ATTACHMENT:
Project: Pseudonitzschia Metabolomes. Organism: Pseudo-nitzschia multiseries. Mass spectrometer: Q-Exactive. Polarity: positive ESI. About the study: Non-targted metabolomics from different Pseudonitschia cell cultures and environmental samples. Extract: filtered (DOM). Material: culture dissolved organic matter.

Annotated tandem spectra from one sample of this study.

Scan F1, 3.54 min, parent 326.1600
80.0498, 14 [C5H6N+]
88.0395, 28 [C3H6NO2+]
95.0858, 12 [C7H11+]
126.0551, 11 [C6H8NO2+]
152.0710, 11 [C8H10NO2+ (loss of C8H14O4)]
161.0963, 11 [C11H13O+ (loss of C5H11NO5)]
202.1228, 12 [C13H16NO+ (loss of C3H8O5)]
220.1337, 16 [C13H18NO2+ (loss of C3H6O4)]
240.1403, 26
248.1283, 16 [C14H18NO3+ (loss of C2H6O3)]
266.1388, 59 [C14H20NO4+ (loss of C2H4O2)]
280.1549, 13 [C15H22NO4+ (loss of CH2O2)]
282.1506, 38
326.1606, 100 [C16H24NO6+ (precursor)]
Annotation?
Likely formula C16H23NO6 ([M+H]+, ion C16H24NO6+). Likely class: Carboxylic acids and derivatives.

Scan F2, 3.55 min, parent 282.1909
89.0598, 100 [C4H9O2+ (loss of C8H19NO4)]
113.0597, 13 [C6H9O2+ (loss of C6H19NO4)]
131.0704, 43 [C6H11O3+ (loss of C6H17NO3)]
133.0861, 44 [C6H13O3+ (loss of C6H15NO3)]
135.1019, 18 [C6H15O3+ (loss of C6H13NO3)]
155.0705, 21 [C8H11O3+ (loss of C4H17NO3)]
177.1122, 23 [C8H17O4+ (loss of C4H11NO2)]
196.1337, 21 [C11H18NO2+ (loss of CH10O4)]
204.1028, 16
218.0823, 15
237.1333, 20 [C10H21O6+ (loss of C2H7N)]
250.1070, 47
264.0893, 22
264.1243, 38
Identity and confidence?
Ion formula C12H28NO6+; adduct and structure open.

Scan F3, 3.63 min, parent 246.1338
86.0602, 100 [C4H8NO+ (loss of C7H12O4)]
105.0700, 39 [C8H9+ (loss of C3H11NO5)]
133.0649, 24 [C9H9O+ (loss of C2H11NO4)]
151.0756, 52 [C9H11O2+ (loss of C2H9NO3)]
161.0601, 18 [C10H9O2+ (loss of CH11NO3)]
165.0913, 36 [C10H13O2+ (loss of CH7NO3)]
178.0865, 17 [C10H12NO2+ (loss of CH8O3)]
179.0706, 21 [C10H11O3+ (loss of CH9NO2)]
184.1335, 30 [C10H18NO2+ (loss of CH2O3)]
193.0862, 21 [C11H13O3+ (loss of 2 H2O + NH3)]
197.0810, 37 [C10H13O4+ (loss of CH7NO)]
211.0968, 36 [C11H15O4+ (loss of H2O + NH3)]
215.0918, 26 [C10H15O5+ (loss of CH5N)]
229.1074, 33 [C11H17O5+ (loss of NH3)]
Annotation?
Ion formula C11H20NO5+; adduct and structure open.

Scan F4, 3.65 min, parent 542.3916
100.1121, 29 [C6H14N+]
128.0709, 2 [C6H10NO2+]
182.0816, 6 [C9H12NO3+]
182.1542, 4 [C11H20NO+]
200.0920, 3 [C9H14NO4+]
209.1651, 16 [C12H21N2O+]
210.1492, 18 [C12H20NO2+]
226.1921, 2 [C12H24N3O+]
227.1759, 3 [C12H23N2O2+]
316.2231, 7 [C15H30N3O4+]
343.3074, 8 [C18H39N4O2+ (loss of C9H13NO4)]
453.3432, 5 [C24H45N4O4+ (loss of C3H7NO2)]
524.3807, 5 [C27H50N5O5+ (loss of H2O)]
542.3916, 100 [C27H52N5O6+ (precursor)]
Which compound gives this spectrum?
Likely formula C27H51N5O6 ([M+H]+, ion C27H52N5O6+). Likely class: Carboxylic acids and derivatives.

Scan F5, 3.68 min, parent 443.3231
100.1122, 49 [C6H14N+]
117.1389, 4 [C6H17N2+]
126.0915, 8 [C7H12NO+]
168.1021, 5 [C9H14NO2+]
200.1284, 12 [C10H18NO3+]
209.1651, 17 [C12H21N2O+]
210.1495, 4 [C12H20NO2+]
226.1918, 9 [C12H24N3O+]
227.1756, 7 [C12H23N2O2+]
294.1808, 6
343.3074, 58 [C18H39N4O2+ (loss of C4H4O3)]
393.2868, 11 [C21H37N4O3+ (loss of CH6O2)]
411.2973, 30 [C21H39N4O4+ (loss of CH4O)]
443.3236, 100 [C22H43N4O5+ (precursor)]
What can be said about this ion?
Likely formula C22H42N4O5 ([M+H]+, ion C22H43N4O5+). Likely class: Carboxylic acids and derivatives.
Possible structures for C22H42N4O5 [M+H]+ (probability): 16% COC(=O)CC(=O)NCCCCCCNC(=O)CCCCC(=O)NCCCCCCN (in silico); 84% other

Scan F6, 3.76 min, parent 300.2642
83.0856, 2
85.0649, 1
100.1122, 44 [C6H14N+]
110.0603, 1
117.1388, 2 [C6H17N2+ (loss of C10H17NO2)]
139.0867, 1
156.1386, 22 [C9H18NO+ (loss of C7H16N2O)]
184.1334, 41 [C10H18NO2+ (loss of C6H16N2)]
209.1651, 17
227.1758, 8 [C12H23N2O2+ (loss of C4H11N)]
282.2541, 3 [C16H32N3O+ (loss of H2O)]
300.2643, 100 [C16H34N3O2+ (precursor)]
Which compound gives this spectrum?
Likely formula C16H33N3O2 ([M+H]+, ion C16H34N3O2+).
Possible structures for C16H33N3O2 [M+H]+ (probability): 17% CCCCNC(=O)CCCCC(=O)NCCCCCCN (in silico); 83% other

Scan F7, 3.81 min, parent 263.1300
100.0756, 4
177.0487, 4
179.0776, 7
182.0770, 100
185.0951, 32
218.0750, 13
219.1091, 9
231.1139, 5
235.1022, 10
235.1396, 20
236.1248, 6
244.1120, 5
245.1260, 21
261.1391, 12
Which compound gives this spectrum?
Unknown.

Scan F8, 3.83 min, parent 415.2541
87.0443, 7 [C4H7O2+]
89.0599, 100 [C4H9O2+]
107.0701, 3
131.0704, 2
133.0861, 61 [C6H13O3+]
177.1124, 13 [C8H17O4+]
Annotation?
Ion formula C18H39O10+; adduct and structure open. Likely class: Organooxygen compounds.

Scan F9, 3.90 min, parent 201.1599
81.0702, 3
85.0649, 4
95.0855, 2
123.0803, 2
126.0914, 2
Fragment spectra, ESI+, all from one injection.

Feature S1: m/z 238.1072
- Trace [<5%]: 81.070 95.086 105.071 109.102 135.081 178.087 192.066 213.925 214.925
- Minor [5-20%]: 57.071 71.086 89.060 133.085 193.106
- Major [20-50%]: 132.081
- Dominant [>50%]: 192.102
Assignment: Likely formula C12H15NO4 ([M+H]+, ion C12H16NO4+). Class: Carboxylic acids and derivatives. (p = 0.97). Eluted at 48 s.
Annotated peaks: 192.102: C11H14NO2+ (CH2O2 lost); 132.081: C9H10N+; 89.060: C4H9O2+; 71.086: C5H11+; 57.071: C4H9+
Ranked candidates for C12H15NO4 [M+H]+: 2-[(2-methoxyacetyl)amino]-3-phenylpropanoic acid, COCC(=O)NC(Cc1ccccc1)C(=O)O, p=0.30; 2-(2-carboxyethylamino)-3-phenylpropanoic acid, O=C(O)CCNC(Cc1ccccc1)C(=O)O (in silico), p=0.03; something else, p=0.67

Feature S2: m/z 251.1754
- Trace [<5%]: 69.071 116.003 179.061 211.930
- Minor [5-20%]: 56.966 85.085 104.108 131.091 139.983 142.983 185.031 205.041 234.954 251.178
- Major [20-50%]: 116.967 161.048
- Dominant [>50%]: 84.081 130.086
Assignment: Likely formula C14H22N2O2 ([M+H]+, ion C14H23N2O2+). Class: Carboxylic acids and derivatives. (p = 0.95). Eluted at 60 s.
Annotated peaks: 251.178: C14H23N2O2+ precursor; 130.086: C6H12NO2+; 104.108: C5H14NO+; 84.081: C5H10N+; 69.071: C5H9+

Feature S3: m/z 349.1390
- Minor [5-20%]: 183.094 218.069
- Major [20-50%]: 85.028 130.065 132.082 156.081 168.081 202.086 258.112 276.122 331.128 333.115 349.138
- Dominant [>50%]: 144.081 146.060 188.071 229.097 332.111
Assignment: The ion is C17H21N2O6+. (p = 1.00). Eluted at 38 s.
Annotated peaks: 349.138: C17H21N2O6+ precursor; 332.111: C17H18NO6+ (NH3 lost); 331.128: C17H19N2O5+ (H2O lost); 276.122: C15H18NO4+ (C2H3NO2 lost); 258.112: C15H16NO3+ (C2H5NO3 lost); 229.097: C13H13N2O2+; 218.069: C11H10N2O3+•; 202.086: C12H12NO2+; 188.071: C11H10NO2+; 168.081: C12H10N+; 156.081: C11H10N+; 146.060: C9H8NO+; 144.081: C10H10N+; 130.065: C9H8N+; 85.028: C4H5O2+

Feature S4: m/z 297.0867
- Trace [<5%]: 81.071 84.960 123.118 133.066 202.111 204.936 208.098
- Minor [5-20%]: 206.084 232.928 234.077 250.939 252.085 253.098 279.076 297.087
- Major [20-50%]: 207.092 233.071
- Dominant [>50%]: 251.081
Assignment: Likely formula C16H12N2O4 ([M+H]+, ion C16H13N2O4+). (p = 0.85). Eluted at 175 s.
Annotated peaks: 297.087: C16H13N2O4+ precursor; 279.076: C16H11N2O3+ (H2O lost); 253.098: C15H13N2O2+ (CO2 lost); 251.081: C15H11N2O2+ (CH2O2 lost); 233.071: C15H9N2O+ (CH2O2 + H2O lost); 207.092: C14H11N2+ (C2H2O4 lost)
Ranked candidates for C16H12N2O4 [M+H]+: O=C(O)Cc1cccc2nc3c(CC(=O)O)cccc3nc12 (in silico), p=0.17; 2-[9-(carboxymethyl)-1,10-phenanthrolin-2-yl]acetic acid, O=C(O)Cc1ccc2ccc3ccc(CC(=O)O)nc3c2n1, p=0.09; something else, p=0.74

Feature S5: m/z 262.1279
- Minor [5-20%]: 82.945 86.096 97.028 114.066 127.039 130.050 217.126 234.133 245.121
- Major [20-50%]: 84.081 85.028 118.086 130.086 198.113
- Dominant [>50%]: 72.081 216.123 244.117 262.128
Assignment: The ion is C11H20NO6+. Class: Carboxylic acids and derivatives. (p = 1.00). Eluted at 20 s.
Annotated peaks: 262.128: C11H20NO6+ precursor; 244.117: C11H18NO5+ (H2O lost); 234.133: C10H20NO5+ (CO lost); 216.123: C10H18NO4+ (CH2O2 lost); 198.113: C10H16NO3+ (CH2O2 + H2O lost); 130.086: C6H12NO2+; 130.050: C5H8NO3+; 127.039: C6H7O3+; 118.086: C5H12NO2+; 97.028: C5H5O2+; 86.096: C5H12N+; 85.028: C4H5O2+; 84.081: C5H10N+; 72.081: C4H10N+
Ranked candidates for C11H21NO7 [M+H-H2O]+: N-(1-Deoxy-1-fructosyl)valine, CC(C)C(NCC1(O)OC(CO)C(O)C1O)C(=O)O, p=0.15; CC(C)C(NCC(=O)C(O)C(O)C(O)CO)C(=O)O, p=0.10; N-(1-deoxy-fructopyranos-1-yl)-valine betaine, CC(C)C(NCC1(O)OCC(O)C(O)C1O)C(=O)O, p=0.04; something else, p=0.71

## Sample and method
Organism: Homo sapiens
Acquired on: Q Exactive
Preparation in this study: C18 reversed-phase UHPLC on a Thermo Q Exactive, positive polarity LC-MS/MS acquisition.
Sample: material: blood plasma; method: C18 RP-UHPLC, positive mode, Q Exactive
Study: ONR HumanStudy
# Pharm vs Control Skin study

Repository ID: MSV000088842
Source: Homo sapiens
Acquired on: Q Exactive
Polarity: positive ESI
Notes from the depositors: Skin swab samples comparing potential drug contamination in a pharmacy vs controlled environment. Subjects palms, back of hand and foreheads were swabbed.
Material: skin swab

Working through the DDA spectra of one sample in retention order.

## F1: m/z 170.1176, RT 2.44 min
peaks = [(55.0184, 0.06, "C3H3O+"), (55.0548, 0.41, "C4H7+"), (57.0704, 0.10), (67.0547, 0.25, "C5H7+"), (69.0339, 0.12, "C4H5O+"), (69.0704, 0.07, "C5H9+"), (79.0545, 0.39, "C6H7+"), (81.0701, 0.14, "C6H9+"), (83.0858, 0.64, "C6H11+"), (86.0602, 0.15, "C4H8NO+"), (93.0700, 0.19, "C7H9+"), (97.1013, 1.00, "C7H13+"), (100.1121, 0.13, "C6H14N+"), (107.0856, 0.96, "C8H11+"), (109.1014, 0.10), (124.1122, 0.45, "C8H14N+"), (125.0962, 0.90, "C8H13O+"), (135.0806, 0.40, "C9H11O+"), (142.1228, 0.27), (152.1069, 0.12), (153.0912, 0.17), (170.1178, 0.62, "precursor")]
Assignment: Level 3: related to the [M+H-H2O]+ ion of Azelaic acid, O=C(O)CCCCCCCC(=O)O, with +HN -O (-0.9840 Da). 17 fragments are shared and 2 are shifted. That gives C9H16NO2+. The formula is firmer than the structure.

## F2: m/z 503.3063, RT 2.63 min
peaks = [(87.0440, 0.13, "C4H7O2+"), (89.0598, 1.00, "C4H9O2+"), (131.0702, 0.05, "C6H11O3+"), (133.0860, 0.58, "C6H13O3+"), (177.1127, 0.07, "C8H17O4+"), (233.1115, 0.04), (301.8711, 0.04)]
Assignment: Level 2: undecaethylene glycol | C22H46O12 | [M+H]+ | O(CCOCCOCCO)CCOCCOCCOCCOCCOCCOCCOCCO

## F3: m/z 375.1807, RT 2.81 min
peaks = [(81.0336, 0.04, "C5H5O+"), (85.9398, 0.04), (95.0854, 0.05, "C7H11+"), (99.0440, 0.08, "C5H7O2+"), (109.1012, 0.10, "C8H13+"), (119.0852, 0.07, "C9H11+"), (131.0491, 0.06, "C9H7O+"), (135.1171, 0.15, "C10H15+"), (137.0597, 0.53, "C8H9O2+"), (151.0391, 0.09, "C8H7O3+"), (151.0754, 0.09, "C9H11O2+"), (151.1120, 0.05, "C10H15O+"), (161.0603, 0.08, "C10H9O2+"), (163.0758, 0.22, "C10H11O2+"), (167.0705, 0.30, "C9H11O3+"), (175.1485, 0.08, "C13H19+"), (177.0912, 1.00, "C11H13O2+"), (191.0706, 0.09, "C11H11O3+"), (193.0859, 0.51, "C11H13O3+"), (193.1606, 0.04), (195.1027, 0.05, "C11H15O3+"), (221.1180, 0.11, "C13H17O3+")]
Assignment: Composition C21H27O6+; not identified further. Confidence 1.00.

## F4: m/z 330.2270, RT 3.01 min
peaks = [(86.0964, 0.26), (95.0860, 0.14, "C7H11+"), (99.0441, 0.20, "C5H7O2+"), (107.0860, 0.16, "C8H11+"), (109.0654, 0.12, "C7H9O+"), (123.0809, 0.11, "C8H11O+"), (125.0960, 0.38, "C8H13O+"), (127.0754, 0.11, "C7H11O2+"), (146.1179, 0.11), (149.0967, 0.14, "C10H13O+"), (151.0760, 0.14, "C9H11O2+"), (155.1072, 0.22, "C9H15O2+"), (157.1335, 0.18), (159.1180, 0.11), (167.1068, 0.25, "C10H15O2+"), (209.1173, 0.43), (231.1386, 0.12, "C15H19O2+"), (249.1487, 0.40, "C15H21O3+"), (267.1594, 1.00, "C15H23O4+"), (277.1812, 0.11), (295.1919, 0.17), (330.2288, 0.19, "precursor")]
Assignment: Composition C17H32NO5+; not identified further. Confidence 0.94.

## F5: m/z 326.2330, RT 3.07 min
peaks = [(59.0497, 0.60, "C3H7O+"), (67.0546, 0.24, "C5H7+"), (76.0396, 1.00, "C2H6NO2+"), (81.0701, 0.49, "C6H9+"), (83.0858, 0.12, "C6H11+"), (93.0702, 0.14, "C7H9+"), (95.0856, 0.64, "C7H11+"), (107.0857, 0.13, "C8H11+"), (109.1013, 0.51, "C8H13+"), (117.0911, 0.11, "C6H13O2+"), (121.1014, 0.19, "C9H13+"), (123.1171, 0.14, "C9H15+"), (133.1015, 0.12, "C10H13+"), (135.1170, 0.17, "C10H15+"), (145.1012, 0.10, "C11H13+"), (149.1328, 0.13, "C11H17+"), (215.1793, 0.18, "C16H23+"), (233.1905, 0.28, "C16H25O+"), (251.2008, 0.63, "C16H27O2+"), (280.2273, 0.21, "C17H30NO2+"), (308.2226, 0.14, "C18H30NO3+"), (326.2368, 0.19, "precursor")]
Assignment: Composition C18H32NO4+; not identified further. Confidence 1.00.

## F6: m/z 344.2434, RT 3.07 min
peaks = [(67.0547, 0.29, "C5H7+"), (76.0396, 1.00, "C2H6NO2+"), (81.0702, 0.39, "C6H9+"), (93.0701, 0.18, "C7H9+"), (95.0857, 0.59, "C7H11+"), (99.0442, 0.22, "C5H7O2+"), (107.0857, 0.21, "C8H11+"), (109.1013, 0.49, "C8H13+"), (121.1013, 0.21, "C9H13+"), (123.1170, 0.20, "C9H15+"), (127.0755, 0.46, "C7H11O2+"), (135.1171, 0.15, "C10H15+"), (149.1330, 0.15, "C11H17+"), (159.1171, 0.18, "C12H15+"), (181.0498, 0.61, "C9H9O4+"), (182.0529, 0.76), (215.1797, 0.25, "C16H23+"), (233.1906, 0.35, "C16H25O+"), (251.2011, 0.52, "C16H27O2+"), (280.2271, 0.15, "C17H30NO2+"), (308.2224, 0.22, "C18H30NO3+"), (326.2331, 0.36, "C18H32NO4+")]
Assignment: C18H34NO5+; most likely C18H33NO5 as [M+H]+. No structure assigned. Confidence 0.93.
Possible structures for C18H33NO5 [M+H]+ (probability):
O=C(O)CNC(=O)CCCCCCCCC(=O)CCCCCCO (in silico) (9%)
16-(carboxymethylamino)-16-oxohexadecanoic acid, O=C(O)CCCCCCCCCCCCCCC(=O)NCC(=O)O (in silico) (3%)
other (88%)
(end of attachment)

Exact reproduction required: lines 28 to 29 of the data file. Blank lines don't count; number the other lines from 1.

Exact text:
196.1337, 21 [C11H18NO2+ (loss of CH10O4)]
204.1028, 16